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Grant Miller: Managerial Incentives in Public Service Delivery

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The Reliability of Measurement and the Cross-Time Stability of Individual and Family Variables

Publication Abstract

Thornton, Arland, and Georgina Binstock. 2001. "The Reliability of Measurement and the Cross-Time Stability of Individual and Family Variables." Journal of Marriage and the Family, 63(3): 881-894.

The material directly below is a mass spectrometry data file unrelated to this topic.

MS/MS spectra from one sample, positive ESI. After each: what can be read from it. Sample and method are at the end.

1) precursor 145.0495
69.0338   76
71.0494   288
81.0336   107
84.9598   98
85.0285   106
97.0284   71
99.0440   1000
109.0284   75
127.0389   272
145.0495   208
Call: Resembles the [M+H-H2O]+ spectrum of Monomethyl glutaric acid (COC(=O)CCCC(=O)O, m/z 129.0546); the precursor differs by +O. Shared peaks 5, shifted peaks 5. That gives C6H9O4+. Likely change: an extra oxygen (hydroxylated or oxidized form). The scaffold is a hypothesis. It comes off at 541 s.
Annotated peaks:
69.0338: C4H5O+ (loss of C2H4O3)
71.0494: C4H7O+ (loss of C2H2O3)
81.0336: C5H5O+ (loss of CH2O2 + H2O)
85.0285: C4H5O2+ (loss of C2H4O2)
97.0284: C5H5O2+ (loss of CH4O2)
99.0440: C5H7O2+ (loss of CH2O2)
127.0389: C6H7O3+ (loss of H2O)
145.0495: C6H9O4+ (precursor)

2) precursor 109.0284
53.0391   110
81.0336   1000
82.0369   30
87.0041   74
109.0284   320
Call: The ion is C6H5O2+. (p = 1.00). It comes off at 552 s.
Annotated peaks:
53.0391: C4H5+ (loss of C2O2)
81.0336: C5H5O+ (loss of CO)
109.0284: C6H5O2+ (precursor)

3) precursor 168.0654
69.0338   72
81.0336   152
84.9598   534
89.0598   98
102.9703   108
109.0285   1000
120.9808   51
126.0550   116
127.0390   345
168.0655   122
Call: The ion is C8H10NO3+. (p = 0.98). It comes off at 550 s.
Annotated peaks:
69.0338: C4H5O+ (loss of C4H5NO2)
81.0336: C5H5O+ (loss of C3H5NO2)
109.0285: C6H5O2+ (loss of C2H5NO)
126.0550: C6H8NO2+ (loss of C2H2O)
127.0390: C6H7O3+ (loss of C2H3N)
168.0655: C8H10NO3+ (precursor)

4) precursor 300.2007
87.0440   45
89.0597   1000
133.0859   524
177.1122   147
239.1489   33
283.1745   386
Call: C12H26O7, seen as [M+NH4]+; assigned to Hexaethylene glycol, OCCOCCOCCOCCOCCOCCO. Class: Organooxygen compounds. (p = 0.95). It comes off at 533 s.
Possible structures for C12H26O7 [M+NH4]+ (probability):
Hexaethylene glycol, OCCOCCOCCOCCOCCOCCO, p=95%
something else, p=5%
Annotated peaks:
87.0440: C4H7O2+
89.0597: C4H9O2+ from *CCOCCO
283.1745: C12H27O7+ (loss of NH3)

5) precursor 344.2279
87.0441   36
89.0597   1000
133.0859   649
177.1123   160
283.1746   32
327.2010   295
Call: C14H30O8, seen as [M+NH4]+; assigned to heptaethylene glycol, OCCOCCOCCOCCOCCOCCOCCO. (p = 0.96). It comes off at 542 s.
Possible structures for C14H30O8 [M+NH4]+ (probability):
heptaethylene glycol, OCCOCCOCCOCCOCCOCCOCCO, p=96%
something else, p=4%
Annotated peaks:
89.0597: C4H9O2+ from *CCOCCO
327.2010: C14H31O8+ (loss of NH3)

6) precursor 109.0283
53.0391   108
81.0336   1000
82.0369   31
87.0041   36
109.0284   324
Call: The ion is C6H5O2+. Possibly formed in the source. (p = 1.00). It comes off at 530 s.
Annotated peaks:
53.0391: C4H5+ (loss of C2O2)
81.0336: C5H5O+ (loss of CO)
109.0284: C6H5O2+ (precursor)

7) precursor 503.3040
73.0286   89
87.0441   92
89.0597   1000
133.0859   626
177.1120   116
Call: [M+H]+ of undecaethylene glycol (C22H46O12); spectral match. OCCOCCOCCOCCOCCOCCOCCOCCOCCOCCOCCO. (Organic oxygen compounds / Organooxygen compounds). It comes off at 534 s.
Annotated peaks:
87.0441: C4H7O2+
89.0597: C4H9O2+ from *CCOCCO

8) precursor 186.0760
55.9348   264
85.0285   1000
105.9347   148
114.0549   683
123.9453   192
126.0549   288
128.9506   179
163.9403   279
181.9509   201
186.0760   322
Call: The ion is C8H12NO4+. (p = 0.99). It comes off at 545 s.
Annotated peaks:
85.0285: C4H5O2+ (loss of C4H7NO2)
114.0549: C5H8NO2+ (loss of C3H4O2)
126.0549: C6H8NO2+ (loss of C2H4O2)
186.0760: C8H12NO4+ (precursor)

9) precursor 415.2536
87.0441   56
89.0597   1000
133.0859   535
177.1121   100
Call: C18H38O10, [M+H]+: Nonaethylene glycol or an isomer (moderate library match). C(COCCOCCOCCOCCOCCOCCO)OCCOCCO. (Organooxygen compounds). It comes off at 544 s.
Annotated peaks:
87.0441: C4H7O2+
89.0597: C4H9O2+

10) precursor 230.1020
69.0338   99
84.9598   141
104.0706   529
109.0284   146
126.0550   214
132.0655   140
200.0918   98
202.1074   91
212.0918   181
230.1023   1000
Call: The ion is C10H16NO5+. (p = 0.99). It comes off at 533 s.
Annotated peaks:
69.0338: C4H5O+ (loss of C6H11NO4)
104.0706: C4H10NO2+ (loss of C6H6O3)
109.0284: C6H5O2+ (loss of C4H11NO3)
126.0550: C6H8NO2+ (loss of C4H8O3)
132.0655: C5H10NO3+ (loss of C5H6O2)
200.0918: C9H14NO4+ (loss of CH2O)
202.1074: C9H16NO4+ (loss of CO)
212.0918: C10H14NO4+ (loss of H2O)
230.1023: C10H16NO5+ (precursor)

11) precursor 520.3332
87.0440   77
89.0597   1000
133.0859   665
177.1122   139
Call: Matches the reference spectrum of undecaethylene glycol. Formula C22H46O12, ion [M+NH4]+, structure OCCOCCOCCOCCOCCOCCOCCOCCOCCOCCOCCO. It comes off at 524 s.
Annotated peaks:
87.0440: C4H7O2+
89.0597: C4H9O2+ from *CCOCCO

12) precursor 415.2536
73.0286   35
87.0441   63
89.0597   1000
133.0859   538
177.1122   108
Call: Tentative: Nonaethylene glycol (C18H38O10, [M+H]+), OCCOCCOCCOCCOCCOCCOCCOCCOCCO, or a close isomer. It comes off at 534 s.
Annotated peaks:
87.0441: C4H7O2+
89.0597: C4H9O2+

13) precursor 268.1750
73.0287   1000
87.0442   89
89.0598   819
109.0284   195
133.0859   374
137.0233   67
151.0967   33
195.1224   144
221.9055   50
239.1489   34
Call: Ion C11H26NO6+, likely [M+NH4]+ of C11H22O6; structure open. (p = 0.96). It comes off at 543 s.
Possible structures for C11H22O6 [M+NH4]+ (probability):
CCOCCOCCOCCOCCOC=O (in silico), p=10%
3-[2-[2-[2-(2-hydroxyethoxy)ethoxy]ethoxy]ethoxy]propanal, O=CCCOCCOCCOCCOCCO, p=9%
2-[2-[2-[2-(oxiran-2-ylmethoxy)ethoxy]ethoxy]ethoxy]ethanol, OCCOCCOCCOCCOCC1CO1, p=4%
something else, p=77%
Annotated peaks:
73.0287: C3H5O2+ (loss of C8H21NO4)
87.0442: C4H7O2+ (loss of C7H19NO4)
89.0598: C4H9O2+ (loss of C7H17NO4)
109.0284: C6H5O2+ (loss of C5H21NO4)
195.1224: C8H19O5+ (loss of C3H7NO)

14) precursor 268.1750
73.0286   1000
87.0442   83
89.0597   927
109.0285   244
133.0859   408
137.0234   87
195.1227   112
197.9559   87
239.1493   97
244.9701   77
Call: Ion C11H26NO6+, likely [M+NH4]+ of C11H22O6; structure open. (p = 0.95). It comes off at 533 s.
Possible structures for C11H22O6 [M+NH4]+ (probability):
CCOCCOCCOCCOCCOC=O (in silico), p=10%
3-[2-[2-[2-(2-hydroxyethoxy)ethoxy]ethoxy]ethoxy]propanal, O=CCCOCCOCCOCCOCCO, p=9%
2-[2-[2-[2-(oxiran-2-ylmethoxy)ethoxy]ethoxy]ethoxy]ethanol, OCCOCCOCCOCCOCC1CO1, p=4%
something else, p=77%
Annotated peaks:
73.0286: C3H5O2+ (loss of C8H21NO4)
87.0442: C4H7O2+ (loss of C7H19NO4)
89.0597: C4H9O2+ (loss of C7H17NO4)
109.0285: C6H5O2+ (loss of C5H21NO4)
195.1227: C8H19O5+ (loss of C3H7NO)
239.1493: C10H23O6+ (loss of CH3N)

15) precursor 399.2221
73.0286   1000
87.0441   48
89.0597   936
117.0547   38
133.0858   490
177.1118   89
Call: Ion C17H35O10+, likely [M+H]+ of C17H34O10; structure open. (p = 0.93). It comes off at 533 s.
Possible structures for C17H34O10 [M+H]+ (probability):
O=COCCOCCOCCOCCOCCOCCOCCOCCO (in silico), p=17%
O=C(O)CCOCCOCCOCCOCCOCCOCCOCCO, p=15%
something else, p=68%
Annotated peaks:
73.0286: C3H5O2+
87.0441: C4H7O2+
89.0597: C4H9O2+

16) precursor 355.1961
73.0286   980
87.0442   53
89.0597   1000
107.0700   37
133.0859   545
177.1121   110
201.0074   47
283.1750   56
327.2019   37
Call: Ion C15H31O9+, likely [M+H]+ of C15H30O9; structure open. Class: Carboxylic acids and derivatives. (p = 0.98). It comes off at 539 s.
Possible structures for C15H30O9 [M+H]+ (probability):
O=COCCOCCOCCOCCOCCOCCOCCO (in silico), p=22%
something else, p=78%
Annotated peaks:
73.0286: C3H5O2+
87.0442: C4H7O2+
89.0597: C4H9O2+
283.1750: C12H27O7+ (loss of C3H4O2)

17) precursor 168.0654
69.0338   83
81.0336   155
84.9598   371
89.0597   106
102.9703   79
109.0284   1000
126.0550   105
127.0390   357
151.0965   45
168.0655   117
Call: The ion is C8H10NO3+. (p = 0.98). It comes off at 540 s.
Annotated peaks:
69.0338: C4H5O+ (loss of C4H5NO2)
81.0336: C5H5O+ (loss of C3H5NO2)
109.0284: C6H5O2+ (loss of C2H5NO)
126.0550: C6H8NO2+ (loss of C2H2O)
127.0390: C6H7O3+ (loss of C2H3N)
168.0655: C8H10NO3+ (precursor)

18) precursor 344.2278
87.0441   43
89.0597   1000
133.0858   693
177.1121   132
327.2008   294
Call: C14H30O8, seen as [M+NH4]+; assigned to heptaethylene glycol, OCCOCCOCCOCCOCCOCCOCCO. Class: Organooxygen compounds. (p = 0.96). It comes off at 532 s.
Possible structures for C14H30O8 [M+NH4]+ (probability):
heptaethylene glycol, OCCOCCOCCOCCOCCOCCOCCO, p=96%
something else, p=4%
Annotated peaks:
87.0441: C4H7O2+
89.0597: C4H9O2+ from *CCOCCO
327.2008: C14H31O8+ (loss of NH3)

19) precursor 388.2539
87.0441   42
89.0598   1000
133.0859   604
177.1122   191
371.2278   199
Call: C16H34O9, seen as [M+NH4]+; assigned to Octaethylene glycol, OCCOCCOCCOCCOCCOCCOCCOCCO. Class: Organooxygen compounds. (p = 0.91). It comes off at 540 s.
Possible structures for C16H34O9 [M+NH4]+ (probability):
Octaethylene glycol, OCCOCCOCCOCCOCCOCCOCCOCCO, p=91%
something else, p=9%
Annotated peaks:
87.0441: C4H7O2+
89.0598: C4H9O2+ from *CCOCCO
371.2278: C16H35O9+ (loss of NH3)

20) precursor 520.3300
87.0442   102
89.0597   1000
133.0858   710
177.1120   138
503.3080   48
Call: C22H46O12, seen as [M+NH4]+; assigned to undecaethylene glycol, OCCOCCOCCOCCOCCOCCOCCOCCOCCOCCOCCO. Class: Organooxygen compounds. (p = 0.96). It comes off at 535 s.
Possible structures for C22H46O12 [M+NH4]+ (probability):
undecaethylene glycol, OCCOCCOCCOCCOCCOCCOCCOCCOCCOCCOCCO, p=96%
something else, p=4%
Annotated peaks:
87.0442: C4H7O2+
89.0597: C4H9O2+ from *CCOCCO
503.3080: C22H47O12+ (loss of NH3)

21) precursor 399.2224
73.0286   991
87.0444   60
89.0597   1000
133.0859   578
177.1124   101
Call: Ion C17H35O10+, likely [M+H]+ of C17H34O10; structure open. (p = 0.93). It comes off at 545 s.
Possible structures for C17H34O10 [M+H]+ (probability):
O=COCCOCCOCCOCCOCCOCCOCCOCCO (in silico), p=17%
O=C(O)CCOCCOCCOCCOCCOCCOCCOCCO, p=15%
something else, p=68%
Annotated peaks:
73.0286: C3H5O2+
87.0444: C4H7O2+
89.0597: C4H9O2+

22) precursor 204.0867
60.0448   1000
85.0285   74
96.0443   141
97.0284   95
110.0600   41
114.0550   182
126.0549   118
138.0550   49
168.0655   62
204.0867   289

Using data from a 31-year panel study, we evaluate both the reliability, of measurement of family, attitudes, relationships, and self-concepts and the stability of these variables across time. We also compare the reliability of measurement and the stability of variables across time in these domains of family life with the reliability and stability, of behavioral dimensions. Our results provide considerable support for the hypothesis that family, relationships, attitudes, and self-concepts can be measured reliably. We also demonstrate that self-concepts and family, relationships and attitudes have high levels of stability across significant periods of time, and that these are comparable to those for the behavioral indicators we examined.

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